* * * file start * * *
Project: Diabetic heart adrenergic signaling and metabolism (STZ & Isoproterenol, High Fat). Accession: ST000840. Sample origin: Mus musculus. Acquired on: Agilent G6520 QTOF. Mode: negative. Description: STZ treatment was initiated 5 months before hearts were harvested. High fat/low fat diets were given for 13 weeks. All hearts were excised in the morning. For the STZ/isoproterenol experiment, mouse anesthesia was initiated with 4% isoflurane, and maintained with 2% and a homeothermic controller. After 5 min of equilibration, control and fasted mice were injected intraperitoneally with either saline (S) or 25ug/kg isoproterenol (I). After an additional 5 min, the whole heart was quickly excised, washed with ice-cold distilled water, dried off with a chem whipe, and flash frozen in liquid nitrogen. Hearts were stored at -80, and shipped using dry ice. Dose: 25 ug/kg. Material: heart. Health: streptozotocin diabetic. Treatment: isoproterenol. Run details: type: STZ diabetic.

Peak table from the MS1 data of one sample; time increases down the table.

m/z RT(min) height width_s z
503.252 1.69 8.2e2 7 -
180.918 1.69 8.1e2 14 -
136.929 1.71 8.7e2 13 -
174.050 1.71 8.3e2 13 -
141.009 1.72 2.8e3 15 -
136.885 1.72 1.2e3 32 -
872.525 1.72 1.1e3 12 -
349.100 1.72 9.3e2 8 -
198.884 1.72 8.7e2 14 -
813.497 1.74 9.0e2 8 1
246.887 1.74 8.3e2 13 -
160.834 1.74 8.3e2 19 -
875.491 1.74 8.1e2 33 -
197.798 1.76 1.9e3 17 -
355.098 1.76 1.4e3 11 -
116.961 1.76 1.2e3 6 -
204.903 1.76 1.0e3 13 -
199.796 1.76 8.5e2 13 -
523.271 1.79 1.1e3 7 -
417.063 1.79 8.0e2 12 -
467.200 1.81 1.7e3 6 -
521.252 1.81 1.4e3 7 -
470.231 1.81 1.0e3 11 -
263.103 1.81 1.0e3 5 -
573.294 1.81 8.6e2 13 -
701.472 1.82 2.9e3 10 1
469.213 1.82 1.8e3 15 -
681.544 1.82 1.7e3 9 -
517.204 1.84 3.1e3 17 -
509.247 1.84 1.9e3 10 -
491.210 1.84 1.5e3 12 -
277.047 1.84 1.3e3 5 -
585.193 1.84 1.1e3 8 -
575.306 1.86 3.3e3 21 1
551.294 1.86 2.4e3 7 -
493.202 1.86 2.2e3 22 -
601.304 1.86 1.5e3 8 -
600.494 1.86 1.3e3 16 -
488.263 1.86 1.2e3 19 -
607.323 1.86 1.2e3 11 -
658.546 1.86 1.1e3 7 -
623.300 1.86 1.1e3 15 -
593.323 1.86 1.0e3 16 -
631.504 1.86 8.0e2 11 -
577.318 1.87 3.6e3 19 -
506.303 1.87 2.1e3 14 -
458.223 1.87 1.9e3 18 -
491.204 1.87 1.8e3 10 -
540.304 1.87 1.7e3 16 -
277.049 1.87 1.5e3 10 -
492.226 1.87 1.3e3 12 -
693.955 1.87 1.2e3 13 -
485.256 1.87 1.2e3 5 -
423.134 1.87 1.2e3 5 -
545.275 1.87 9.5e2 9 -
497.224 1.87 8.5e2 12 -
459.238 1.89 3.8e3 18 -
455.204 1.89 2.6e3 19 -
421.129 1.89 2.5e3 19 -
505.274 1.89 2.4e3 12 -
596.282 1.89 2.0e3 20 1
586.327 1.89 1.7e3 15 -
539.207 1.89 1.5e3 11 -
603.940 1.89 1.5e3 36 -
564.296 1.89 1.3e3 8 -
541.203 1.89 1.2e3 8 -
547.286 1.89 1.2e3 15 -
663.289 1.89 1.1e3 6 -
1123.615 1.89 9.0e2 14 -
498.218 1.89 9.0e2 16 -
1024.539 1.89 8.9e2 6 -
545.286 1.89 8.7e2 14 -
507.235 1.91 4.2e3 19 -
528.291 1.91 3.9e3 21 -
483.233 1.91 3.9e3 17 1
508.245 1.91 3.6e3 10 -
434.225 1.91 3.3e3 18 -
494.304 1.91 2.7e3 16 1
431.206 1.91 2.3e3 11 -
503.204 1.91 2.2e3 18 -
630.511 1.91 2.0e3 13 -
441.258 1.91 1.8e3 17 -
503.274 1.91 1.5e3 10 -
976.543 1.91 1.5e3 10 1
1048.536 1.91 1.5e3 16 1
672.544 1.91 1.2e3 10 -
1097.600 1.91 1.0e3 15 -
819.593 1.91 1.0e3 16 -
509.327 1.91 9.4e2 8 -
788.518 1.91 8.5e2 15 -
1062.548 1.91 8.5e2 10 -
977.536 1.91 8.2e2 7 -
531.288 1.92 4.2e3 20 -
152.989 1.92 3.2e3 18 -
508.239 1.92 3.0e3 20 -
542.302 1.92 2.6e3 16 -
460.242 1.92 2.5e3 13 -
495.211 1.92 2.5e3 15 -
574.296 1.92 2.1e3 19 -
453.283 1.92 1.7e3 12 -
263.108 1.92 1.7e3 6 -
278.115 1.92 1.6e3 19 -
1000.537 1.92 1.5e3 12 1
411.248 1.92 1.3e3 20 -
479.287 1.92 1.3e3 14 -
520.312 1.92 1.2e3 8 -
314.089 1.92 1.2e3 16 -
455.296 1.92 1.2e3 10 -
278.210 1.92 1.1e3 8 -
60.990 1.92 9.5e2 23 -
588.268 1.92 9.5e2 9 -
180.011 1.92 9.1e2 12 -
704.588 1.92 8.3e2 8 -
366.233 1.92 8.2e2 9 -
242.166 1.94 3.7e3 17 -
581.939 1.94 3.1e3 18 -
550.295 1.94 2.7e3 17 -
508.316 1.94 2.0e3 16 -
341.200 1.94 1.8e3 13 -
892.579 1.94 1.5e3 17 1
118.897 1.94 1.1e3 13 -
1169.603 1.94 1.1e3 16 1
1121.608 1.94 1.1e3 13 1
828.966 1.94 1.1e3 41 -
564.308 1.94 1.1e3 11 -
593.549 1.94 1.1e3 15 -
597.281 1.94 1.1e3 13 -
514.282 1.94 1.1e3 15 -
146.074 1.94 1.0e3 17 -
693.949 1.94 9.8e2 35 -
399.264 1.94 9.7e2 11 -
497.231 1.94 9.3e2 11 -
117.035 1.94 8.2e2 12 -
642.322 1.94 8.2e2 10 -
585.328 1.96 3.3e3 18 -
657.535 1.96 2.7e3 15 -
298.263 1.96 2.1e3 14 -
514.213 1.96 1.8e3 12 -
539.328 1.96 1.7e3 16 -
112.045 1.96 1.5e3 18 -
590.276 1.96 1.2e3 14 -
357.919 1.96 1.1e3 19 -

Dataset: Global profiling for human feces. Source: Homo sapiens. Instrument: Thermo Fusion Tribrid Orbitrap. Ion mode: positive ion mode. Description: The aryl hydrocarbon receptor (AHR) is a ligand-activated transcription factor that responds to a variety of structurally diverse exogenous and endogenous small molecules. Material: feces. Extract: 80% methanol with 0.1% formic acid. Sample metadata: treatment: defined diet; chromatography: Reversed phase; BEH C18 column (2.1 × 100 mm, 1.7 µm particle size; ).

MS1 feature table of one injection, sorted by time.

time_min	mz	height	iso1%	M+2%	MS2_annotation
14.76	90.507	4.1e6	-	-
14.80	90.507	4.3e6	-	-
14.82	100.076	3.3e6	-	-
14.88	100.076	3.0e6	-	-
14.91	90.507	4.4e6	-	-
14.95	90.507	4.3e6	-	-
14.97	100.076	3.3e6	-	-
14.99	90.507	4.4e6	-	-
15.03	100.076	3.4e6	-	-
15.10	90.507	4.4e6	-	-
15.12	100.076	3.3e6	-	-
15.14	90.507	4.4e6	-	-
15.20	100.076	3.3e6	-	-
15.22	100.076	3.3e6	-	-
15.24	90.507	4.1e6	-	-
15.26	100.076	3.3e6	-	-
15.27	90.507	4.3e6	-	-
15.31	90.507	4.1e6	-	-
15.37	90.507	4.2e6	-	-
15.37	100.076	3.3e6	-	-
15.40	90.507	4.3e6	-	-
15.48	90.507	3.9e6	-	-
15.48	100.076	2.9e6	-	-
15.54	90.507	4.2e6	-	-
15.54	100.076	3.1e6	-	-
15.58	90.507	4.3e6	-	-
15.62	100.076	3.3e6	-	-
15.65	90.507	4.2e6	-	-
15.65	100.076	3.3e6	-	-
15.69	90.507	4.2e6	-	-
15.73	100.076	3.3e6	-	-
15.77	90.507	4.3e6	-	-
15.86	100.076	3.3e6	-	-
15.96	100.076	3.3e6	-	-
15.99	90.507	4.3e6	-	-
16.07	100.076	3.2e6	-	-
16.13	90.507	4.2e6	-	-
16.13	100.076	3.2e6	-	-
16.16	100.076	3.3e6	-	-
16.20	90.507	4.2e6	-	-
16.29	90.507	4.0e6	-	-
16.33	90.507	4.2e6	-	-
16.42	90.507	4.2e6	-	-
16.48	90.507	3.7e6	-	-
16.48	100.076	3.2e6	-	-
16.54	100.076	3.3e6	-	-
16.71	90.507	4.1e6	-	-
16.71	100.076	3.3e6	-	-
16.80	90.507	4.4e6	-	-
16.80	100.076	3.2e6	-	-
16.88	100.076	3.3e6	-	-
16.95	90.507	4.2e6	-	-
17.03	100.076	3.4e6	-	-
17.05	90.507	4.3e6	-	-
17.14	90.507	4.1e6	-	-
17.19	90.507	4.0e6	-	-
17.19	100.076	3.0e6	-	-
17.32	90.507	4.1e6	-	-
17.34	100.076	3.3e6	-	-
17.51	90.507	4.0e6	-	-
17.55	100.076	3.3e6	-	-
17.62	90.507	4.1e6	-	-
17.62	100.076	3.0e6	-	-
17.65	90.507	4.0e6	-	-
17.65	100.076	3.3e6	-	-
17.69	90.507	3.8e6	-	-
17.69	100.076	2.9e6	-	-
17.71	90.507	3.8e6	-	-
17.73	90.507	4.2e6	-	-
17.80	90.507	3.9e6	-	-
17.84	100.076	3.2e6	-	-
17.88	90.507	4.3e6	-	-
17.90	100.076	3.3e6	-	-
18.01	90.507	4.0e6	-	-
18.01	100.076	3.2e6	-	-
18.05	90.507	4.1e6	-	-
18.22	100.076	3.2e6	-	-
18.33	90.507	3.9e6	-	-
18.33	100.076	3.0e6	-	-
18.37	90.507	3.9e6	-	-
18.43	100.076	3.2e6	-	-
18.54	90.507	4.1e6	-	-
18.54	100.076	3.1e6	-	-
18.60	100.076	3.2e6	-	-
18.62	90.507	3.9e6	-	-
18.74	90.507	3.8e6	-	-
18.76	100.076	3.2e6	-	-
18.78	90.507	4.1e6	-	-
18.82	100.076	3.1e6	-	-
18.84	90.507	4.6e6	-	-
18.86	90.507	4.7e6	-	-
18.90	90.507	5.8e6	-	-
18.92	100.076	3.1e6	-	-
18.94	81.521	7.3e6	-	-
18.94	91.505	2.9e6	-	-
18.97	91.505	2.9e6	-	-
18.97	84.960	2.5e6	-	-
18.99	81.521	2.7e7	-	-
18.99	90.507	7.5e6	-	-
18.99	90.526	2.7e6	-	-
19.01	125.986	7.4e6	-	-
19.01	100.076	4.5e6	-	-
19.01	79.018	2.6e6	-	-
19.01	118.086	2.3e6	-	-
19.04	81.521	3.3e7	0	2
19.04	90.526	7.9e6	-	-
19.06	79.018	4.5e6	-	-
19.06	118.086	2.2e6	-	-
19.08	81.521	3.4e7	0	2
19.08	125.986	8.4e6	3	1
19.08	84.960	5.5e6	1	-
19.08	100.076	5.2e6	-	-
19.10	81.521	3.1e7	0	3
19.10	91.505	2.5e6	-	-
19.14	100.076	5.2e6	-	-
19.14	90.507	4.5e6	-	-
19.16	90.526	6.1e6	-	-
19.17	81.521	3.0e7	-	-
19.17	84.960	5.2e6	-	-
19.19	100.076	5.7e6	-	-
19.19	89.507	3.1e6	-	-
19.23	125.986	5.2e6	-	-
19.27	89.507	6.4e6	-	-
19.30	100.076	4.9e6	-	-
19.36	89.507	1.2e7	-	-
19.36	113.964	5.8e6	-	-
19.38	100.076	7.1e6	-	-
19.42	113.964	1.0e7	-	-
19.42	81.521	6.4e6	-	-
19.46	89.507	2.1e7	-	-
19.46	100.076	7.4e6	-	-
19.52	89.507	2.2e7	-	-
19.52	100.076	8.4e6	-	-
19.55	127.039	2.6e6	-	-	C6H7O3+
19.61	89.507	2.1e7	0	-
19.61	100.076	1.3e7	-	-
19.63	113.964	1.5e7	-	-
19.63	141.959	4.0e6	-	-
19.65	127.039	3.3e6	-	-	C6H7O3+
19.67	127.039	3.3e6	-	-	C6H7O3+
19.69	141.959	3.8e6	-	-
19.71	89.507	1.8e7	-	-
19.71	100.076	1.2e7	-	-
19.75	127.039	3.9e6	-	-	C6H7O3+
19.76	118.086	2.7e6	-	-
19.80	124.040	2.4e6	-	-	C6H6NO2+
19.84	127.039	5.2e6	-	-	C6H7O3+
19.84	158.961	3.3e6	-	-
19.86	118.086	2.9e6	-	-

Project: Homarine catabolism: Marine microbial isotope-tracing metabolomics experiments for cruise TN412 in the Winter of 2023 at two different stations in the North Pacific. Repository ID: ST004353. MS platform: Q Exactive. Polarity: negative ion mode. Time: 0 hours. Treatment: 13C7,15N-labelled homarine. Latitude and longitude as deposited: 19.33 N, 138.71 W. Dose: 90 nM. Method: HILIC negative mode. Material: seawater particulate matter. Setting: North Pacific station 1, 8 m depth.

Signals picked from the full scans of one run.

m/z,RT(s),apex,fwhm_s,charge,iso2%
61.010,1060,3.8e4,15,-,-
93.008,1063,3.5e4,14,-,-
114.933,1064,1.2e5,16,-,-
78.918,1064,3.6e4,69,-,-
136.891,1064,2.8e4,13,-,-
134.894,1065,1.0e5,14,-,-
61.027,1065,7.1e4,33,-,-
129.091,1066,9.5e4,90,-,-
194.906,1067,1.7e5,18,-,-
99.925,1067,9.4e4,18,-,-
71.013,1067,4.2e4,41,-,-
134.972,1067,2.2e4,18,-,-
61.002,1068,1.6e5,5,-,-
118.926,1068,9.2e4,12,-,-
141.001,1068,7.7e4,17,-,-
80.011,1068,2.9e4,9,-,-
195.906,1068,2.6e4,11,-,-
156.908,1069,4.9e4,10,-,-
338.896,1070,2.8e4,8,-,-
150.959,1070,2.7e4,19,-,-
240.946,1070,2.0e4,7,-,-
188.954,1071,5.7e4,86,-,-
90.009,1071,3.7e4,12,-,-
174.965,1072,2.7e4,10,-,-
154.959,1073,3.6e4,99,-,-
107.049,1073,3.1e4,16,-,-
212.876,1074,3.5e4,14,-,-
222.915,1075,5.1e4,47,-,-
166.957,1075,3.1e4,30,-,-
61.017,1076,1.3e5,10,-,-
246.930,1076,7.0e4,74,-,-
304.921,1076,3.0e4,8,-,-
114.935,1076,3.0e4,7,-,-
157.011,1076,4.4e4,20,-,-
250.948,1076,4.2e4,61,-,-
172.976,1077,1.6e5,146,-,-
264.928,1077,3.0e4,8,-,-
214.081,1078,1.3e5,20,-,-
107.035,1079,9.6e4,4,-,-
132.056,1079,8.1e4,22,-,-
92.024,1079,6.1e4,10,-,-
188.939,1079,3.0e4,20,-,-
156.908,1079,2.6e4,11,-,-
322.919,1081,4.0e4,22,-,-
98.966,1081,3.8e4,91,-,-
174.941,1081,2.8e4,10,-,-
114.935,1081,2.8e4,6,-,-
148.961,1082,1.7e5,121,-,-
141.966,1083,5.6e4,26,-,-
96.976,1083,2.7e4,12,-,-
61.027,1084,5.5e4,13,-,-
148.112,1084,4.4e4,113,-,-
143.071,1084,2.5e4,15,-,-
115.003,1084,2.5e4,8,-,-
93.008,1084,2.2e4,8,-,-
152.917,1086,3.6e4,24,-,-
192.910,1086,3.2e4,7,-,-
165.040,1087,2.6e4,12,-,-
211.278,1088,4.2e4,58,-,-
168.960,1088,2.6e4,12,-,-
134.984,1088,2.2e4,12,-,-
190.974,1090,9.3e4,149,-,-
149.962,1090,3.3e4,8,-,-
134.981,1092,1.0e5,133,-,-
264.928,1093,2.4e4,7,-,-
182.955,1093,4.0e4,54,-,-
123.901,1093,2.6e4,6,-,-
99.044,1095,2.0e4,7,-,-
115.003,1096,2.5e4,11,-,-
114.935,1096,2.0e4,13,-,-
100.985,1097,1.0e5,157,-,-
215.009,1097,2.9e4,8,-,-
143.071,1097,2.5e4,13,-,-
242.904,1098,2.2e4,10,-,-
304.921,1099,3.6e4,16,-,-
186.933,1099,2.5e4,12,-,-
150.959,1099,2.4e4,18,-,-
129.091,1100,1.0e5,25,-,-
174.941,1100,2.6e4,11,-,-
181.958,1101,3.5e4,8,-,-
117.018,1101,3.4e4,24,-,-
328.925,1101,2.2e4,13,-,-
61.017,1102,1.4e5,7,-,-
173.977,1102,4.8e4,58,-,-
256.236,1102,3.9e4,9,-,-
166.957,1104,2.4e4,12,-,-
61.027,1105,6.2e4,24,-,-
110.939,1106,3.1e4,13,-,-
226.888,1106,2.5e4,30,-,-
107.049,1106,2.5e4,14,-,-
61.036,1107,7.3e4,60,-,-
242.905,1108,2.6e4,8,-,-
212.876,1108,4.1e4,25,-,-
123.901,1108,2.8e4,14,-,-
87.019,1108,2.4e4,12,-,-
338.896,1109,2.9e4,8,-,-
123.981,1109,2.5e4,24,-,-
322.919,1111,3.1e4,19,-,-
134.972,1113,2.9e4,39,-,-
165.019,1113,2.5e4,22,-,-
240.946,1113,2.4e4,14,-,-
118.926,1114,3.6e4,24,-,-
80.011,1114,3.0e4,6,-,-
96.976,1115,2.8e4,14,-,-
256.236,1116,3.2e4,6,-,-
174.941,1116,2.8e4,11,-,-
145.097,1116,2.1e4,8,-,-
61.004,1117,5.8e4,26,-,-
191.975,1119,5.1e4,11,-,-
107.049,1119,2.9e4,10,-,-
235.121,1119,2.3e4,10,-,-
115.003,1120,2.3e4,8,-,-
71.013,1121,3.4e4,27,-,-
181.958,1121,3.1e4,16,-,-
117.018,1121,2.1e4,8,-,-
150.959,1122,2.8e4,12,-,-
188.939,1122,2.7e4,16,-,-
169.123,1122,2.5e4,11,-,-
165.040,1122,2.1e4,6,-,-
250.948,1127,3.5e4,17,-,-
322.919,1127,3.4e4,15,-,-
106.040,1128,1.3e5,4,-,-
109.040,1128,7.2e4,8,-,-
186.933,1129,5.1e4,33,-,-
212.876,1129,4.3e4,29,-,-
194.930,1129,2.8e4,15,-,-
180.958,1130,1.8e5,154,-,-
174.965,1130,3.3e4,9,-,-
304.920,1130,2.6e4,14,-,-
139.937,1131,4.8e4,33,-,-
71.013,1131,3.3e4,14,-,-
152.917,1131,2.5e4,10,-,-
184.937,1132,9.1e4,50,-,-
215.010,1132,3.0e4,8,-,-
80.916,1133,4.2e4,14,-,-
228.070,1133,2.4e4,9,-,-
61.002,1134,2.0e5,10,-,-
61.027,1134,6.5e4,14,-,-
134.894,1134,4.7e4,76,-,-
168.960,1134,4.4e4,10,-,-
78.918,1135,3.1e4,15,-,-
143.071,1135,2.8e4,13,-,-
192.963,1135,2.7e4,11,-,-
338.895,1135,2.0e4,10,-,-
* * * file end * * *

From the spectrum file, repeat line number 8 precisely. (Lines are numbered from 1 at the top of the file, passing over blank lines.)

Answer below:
141.009 1.72 2.8e3 15 -